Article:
For all your lady fans out there, who and which of the bandmates are single? 

Rich – Only Besu, but he’s in love with a video game heroine. Only one of us is married. Just realized that.

Besu – Rich is right. I’ve been having a love affair with Samus from Metroid. She can tuck herself into a ball AND protect me from aliens. That’s all I’ve ever wanted in a woman.

Jeff – Taken

How old are all of you? 

Brian – Rich is like 53, I think. The rest of us are in our thirties.

Besu – I just turned 30.

Jeff – I’ll be 40 this September.

If you weren’t being a musician, what would your “second best” dream job be?

Rich – Writing for a comedy show.

Besu – I’d delve into the other arts: photography, painting, writing stories.

Brian – Professor at a university. I am not sure that is actually second best for me, though.

Jeff – I would be a beat writer/photographer for a music publication.

How long does it take to write a song (lyrics and music)? How many people in the band write songs? 

Rich – It’s taken 10 minutes and it’s taken 5 years. Sometimes inspiration just hits, sometimes inspiration needs some help from time. Sometimes I have a song and only later will experience lend the lyrics that make it work or vice-versa, I’ve had some lyrics or a saying and suddenly I’ll have a progression or riff that fits it and it can help pull out other lyrics to go with it. I have a million ¼ to ¾ completed songs lying around waiting for something to streamline them and make them for something.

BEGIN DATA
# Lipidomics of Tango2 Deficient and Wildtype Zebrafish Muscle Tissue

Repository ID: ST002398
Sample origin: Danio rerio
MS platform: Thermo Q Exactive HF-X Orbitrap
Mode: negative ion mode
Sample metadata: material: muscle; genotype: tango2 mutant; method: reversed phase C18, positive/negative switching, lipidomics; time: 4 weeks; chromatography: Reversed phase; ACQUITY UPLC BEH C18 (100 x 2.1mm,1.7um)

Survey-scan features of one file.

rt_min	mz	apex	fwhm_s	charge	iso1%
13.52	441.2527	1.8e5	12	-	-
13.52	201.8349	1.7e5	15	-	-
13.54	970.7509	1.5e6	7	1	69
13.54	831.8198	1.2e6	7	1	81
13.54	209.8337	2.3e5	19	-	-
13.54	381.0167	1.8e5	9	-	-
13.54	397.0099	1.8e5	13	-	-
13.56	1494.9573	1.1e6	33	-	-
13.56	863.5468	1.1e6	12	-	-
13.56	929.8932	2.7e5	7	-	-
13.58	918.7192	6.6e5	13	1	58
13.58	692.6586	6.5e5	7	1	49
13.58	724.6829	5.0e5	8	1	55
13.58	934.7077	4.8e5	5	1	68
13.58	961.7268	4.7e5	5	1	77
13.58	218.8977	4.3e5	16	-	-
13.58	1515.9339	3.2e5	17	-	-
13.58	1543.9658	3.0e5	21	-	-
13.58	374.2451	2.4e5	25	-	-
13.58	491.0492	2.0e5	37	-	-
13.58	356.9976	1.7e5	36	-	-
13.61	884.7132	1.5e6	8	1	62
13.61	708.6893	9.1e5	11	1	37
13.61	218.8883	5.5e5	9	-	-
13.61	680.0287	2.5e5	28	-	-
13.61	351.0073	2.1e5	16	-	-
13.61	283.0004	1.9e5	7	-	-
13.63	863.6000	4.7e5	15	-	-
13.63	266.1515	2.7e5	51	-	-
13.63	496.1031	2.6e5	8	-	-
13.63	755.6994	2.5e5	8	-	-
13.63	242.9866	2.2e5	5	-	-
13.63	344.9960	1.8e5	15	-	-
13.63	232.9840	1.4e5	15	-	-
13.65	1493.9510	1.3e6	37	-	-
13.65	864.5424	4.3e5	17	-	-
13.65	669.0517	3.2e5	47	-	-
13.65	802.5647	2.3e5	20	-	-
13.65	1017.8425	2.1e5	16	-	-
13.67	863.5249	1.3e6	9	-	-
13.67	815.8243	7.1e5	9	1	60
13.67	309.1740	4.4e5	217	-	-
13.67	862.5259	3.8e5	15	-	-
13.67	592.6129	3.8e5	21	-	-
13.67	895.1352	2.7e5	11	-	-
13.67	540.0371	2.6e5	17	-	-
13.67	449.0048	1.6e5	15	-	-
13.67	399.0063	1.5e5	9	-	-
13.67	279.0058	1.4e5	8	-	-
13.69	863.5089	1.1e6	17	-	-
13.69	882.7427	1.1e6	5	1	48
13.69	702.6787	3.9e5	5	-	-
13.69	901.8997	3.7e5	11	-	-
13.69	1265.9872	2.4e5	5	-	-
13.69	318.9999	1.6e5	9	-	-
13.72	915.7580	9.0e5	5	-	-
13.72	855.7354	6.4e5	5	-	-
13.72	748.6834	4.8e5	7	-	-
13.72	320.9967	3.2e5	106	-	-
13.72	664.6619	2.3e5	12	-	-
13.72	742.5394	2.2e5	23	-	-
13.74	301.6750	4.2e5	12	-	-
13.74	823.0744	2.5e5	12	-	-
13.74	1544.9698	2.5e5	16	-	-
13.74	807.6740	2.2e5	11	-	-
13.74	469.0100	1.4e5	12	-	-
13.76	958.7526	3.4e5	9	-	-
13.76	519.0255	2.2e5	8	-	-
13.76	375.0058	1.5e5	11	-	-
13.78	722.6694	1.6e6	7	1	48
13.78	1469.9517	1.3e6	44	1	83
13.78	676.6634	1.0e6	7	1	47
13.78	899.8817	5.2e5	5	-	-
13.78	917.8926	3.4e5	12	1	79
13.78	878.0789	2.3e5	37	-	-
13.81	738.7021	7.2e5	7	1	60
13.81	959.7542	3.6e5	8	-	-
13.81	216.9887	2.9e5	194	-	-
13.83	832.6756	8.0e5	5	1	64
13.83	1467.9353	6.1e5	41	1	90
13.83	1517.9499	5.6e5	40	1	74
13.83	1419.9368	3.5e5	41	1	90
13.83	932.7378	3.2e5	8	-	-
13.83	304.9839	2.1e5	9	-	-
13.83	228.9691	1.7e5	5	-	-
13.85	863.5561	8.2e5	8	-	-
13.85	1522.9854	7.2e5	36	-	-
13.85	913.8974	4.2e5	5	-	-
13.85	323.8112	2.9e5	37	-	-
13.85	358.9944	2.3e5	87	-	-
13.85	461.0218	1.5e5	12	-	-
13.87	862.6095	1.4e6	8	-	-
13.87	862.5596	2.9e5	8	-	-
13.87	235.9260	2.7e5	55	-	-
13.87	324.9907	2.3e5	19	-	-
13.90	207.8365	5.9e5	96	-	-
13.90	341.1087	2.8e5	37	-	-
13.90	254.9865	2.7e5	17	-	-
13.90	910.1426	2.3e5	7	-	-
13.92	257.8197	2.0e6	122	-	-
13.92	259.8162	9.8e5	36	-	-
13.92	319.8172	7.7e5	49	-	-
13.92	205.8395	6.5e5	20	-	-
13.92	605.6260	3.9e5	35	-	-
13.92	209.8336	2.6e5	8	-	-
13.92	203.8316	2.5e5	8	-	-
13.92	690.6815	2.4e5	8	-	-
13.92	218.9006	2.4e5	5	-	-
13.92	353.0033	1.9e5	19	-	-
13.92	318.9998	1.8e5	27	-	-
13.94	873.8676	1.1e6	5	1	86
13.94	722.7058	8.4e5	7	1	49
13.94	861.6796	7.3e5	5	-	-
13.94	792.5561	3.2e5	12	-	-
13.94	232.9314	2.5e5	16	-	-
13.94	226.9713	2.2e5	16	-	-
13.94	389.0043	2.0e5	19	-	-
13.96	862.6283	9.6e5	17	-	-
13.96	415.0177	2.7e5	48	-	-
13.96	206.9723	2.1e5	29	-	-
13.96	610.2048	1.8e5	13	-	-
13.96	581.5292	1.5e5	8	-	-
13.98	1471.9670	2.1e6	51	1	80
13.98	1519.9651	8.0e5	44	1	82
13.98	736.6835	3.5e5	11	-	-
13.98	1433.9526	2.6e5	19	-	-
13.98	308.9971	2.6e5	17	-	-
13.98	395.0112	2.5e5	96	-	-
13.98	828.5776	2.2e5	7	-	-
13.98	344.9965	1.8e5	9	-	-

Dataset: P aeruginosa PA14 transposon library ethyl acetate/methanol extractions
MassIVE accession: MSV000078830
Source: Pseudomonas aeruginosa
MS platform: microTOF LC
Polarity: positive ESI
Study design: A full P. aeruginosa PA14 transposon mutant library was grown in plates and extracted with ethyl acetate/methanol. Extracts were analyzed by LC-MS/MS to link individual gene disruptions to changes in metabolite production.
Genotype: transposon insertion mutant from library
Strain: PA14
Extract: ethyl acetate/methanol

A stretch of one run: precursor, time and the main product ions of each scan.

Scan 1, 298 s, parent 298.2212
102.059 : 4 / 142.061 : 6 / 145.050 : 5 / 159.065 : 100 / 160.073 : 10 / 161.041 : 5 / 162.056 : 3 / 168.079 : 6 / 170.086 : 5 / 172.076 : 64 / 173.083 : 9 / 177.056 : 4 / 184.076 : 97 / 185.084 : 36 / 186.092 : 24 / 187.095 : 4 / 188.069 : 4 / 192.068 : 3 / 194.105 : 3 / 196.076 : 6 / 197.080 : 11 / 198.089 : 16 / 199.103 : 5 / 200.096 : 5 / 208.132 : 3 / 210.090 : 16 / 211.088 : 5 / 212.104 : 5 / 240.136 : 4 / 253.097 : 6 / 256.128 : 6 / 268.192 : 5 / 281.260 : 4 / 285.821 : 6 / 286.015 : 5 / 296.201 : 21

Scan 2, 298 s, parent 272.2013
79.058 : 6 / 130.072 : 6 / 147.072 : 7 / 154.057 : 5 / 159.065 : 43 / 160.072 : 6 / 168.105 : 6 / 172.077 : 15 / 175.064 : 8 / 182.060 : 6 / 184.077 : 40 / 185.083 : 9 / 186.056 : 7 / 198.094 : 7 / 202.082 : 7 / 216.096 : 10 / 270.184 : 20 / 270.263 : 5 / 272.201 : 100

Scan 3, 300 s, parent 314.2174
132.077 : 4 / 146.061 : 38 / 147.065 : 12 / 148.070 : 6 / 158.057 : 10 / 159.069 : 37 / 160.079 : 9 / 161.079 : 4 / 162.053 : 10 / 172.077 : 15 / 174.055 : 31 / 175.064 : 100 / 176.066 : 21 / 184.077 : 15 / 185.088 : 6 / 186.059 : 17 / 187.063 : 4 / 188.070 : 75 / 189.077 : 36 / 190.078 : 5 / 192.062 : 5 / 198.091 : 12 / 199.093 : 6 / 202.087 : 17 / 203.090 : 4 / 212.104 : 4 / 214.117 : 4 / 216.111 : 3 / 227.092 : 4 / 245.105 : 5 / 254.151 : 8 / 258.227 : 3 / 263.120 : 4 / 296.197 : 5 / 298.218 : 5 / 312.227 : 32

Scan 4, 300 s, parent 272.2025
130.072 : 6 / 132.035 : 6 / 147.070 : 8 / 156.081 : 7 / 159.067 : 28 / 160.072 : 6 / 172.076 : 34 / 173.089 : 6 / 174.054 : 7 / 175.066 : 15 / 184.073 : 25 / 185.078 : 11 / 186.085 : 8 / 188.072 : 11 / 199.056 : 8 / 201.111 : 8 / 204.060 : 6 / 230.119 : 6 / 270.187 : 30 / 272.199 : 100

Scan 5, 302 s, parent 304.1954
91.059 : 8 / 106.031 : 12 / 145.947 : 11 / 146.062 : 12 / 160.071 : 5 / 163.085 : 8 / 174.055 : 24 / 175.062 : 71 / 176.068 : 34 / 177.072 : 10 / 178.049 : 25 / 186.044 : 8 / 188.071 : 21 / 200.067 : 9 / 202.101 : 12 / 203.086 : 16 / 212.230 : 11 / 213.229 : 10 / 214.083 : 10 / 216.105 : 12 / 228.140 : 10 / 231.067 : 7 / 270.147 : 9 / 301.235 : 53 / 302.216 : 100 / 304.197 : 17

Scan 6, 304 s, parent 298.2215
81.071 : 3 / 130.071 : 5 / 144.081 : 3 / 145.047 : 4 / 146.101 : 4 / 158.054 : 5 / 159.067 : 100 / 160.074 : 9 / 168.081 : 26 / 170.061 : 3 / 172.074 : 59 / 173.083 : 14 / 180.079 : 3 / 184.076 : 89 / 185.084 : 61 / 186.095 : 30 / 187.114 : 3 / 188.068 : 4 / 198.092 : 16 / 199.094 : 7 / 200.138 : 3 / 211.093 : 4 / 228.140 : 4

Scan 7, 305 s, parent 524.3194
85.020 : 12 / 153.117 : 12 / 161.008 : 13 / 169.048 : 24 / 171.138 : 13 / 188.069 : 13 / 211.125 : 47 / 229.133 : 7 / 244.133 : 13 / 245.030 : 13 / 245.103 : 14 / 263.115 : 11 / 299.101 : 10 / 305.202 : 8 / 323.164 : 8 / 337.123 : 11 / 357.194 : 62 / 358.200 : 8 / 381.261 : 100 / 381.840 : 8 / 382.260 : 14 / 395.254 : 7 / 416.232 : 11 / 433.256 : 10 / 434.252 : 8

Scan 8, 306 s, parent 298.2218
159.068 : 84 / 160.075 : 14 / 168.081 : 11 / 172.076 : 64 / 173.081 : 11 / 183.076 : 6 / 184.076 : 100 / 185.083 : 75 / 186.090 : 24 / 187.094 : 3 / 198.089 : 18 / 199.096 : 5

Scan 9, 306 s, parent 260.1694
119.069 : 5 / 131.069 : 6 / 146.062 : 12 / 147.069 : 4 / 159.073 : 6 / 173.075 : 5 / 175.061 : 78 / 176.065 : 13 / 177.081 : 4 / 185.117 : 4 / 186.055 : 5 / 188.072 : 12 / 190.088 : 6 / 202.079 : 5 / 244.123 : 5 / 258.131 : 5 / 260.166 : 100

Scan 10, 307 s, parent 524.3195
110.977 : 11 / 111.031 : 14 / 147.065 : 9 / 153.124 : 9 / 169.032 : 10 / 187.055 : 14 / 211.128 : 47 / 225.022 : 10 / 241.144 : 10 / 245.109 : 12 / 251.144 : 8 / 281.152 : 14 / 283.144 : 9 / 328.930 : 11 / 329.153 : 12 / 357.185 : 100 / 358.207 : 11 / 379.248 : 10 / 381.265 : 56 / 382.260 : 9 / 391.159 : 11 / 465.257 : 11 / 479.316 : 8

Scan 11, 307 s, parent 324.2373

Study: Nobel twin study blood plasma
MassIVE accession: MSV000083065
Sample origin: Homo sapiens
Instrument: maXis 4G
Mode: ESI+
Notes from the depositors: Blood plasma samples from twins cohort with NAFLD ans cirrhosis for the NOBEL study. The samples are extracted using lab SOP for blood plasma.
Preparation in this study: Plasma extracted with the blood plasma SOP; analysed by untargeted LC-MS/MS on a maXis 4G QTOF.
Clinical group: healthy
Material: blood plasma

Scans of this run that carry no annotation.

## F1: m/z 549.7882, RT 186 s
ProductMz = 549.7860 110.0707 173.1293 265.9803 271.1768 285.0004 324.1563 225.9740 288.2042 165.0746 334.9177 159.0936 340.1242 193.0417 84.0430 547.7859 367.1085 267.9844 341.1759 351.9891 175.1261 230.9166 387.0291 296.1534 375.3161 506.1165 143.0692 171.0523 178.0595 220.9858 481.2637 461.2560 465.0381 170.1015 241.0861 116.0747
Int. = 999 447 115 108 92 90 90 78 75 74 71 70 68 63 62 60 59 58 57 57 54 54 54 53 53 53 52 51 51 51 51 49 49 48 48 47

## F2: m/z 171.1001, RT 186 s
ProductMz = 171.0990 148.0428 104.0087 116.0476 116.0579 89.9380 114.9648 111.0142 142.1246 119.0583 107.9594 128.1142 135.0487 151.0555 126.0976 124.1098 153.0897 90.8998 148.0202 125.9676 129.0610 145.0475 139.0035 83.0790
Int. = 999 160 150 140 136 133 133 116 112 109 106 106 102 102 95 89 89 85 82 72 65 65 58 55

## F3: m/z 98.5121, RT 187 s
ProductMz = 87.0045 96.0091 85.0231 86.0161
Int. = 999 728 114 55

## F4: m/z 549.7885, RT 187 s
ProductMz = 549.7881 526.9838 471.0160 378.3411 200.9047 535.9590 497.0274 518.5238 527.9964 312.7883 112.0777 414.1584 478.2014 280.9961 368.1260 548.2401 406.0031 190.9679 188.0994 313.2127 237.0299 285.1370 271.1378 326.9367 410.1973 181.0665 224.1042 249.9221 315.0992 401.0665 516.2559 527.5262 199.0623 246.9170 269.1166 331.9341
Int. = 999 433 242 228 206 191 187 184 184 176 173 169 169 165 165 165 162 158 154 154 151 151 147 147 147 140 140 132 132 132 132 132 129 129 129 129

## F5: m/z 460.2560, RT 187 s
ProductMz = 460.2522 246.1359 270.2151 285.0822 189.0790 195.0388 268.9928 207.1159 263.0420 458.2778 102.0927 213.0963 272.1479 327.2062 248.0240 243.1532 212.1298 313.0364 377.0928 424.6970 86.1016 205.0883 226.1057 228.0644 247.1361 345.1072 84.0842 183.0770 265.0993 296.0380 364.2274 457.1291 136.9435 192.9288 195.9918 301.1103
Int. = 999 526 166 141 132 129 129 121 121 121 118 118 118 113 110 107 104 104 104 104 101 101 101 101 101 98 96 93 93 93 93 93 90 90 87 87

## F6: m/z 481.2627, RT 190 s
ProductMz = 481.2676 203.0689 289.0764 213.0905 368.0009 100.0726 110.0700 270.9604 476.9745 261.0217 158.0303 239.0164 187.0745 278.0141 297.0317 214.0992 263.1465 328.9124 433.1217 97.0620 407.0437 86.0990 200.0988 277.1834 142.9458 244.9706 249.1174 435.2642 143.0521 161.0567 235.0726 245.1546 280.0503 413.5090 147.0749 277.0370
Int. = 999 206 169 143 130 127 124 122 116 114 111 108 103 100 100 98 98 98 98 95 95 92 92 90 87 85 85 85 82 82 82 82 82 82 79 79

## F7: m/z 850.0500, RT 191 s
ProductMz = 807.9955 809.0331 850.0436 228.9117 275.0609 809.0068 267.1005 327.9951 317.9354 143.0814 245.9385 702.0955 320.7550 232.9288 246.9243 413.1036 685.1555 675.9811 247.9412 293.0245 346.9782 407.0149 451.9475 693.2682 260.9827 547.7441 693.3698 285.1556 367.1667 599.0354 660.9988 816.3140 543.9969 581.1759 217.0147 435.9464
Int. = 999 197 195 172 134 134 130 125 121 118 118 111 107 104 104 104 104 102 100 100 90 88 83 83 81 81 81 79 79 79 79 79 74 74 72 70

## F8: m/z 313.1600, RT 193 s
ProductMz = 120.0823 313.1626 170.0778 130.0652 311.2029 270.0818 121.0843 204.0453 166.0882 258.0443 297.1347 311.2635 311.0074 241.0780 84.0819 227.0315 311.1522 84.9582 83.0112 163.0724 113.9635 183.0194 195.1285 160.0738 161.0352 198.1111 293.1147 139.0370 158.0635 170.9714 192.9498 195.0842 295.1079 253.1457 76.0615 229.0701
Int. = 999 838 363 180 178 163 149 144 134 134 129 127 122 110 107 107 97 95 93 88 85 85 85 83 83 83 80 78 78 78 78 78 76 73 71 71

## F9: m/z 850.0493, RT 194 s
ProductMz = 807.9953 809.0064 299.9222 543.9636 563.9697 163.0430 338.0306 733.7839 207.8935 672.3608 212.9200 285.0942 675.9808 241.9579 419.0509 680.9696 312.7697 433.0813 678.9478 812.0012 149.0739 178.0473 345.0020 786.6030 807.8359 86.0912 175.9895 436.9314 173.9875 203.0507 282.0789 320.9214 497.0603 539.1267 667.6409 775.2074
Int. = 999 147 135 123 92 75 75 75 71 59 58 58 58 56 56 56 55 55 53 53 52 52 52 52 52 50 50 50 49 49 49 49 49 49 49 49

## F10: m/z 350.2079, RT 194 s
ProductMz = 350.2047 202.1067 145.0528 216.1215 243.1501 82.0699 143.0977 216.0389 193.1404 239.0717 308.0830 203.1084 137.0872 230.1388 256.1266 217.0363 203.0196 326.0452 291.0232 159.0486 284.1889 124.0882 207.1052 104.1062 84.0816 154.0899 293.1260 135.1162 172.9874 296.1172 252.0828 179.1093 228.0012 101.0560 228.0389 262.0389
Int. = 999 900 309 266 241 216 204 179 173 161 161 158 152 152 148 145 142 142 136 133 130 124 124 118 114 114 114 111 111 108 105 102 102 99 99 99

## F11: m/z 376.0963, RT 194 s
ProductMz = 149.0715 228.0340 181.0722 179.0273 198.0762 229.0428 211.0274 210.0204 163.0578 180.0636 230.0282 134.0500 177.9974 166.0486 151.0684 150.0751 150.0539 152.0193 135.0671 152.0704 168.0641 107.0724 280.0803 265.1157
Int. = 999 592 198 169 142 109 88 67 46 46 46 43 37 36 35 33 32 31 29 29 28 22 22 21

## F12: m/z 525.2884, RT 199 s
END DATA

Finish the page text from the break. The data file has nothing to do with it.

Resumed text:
Besu – In our band, Rich is the man for songwriting, but every once in a while, someone will just do some warm-up riffs in rehearsal, and it turns into an explosion of music. I think it has happened even at gigs from time to time doing warm-ups.

Do you have any songs that you don’t like to perform as much as others? (If so, what and why?) 

Rich – Actually, the guys like a lot of my stuff that I’d disregarded. Pushing them into the set and seeing people like them has made me like them better. Some of the simpler, straight-up funky stuff that’s some of our main thing.

Besu – There are only a couple of songs that I’m not as excited about, but they change up our feel and give our band some more depth, so it’s cool with me.

Brian – I definitely have songs that I don’t like to perform as much live, but I do really like all of the stuff we play. There are some songs in the catalog that are just a little too eclectic to be fun to play live (e.g. Shaynah Dawn, Hardscrabble).

What is your favorite song of yours? 

Rich – Oh man….I don’t think I can make that choice. I love Blue Sky Dies, Roll On, Night Dive. Stuff that goes a bit into arty complexity outside the kicking funk energy that’s our main thing (which I love).

Besu – There are some songs not on our current album that are among my favorites. Blue Sky Dies and Roofline are my favorite lyrical songs. Funky Toenail is just really fun to play. I’m always a fan of my soloing work on Married Now and Rain Smell, two songs that we have played out at shows but haven’t had a chance to record yet.

Brian – For pure awesomeness I think Funky Toenail is probably my favorite song, but I do really love Night Dive as a close second.

Jeff – Funk Singer and Funky Toenail are my two favorite originals to play live. I love the funky songs. I’m big into funk.

What can we see from your band in the future? Any upcoming gigs? 

Rich – Look on our Facebook site or web site and find out where. We’re somewhere around the DMV at least once a month.

Besu – We’re also getting back into the studio this summer to put together our first full-length album. The one we have out right now is the four-track EP, available at all major online retailers of music